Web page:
Carl Sagan was famous for teaching people to maintain a healthy skepticism in life, to develop their own “baloney detection kit.” I agree. One nuance I’d like to add, though, is that skepticism does not need to equal cynicism. We all know the cynical critics who tend to dismiss everything. They’re not much fun to be around for long periods of time. What’s more difficult, but I would argue more desirable, is to maintain a healthy skepticism while preserving a more cheerful outlook on life.

Here are the facts. Medical science is ever changing. Physicians know this but the general public often does not. In every medical school, some seasoned professor warns, “half of what you’ll be learning in medical school will eventually be proven false.” That may or may not be an overstatement, but the general point is valuable.

Science is only as good as its methods and its practitioners, and its practitioners are human. Equally relevant is that not all “good” studies have an equal shot at publication and, therefore, dissemination via the press. Positive results trump negative results. Furthermore, studies are notoriously hard to replicate. The same study done twice often leads to different results—a vexing reality. (See this recent piece in the Economist for further elaboration on this interesting conundrum.)

Consider these 3 reasons why I believe it’s a good idea to develop and maintain your own “baloney detection kit,” particularly when it comes to medicine and healthcare.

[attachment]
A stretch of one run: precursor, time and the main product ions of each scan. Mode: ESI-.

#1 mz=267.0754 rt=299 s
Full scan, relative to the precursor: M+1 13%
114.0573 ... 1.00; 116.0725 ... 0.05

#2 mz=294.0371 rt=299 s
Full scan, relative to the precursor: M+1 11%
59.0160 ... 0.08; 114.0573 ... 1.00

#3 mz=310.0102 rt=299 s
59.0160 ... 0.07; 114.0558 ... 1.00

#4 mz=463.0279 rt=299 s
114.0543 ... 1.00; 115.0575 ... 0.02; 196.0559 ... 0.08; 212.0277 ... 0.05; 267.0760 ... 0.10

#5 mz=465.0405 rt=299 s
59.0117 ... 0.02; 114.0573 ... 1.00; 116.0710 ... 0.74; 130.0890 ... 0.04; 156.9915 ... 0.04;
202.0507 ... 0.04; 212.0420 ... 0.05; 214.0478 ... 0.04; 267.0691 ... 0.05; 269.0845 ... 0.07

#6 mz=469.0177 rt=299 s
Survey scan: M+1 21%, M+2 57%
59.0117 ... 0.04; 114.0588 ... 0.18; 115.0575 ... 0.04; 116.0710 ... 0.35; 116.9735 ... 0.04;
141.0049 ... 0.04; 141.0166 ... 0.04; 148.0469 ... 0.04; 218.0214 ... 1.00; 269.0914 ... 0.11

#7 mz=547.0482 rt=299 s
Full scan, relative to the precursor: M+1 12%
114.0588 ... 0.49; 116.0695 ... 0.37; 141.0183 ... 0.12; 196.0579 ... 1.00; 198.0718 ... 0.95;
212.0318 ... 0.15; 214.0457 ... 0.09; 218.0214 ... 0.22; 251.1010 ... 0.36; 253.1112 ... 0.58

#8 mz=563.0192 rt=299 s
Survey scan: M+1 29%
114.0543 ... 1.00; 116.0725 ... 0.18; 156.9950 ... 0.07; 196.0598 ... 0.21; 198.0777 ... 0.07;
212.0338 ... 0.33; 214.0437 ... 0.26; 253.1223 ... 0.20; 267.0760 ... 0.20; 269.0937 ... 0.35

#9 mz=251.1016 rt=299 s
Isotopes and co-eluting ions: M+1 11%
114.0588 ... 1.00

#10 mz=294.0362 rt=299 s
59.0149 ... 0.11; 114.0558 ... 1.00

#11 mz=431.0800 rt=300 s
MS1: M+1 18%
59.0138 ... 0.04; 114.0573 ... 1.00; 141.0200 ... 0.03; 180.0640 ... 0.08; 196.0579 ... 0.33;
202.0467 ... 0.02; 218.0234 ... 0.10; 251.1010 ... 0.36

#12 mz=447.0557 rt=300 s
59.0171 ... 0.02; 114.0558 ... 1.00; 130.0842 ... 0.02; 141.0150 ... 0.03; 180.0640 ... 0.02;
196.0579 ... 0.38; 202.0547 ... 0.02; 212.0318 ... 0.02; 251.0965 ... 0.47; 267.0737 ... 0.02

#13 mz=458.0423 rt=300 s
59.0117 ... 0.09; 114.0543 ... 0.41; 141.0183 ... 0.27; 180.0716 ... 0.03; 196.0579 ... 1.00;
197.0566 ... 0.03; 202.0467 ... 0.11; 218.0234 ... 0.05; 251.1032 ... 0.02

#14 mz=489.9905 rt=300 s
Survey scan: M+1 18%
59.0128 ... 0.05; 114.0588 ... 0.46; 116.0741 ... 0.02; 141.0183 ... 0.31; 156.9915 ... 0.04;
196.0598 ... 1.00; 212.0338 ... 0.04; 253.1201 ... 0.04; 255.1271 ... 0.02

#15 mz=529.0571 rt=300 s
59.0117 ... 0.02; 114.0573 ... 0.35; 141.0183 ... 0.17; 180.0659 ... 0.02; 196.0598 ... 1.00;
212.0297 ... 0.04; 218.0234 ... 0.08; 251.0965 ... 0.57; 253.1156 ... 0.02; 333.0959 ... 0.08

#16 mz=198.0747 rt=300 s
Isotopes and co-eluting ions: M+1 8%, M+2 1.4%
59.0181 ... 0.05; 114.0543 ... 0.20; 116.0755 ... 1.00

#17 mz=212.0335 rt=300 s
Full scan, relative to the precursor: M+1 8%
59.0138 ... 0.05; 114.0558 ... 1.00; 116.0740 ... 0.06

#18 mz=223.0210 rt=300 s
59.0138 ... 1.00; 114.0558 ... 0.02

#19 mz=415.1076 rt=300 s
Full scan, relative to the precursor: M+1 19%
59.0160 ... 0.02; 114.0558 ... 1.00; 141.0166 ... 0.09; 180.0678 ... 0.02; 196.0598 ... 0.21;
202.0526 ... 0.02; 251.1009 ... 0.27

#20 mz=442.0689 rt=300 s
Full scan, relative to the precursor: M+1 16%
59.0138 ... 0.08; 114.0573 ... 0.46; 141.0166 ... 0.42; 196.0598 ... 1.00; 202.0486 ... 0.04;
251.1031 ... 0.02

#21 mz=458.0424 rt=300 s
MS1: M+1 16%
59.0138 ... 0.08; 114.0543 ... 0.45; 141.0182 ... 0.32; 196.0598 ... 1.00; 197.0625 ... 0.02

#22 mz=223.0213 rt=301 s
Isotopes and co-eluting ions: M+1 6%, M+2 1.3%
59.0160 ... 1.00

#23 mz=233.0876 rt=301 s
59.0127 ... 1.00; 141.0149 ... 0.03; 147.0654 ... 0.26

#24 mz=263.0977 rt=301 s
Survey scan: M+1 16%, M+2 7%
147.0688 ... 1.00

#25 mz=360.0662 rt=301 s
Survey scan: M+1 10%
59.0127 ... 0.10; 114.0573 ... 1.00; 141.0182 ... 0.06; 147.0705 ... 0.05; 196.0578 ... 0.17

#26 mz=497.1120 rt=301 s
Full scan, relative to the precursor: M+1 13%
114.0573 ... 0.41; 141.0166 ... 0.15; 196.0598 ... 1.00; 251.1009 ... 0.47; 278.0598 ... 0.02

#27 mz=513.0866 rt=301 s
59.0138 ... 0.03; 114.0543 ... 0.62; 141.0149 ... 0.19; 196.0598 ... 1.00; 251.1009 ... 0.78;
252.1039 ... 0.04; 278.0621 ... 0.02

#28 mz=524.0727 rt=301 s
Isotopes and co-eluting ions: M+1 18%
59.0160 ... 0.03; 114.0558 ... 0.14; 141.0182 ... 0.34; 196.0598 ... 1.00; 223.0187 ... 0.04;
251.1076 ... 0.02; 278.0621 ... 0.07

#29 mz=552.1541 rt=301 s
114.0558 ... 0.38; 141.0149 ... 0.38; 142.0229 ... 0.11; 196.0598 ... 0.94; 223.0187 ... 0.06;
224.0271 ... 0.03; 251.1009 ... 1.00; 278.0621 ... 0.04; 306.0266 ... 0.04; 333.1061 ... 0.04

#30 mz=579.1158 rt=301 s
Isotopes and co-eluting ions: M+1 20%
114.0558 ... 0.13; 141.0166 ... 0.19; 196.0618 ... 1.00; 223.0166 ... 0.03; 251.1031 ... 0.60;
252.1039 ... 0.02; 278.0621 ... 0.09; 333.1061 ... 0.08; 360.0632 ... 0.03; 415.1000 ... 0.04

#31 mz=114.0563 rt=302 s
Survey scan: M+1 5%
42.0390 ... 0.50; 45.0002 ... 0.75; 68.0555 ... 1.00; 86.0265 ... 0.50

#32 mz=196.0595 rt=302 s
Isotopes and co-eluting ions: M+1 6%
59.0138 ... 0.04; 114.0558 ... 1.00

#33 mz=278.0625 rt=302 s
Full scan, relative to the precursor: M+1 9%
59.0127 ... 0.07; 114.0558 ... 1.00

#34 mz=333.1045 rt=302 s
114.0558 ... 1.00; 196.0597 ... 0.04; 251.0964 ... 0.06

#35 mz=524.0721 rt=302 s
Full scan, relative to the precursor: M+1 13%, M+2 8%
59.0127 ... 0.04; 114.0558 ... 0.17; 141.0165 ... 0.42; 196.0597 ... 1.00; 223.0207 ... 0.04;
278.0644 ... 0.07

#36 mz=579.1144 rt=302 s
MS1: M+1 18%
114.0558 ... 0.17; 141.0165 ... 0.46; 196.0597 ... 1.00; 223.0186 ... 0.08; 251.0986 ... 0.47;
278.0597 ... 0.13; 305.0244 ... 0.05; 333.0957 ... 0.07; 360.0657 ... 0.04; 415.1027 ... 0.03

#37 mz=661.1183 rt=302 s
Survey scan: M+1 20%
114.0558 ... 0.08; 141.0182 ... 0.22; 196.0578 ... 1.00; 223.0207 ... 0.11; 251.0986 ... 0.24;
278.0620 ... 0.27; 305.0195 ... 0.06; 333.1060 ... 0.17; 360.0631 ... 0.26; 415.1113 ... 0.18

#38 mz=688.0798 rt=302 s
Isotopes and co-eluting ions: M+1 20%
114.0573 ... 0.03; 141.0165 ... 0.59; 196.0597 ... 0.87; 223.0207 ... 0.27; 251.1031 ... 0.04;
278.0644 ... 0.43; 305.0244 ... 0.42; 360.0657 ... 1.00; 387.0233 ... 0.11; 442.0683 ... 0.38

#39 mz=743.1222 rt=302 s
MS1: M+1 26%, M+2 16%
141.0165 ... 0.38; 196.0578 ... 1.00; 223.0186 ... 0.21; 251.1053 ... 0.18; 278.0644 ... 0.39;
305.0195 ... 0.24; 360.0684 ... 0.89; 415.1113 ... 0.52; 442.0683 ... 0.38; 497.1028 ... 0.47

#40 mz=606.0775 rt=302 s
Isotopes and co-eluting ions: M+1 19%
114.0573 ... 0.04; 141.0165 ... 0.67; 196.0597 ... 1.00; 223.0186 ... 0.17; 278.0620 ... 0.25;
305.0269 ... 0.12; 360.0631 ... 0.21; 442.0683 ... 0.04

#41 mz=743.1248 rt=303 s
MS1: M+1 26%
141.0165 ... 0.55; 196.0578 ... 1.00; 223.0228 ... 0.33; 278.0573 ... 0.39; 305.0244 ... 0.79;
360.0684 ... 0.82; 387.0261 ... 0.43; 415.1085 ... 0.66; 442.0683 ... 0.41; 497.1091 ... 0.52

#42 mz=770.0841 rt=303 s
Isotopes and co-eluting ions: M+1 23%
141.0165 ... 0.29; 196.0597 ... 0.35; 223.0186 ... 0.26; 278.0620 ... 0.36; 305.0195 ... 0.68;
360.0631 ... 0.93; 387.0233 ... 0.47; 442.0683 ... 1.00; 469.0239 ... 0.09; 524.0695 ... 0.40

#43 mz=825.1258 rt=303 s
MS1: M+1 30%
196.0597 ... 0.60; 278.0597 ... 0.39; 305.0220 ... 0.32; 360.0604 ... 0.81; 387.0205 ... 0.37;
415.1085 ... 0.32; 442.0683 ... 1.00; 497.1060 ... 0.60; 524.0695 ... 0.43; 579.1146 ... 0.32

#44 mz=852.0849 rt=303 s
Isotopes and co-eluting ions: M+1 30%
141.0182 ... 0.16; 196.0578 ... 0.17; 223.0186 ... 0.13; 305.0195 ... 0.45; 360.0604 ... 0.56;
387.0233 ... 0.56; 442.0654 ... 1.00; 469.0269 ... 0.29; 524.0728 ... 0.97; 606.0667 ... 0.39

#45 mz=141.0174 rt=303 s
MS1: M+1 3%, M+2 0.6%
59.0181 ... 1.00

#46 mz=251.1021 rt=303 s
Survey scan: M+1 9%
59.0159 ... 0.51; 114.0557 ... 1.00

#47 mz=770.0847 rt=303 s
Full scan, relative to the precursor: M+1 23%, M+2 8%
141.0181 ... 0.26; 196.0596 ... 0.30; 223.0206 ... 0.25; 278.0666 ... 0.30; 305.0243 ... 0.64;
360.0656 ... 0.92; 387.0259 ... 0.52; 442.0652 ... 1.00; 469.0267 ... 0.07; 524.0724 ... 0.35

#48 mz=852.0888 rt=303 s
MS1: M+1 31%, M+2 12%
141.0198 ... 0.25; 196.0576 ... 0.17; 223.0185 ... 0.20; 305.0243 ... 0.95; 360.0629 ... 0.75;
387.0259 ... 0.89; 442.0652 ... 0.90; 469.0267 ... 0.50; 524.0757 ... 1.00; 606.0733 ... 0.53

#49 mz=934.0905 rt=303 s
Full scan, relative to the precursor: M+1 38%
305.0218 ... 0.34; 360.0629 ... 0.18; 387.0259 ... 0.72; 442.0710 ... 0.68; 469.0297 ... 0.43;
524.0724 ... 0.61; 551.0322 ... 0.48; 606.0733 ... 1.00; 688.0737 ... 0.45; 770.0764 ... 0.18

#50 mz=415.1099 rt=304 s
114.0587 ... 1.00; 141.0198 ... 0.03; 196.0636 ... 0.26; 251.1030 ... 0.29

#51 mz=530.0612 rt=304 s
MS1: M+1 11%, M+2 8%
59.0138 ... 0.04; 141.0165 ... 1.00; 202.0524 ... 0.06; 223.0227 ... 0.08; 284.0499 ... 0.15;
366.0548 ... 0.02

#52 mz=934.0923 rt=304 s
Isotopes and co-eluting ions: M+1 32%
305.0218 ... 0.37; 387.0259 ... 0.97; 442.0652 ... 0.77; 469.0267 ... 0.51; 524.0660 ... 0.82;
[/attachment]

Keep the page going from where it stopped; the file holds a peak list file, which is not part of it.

1. You will become a more savvy patient or caregiver. If you hear about a study that sounds too good to be true, you may be inclined to do more digging, to seek second opinions, and to do your own thinking. These are all the tactics of a savvy consumer, or patient. Healthcare is a collaborative effort between healthcare providers and patients, and you’ll be more effective at your part.

2. You will maintain more flexibility as science changes and new studies emerge. If you’re too set in your ways (“I take gingko biloba every day to stave off Alzheimer’s and I will do so without fail for the rest of my life”) you may end up, at worst, harming yourself or, at least, wasting time and money and enduring the raised eyebrows of friends and family.

3. You will not be so crestfallen when it turns out that the “good advice” you’ve been following is now “not-so-good advice.” Again, come to expect change. Don’t let it depress you.

A mind is a terrible thing to waste. Developing and maintaining a baloney detection kit is one way of ensuring that you don’t waste yours!

About the Author

Katrina S. Firlik, M.D.

Katrina S. Firlik, M.D. is a neurosurgeon-turned-entrepreneur, co-founder of HealthPrize Technologies, & author of Another Day in the Frontal Lobe: A Brain Surgeon Exposes Life on the Inside.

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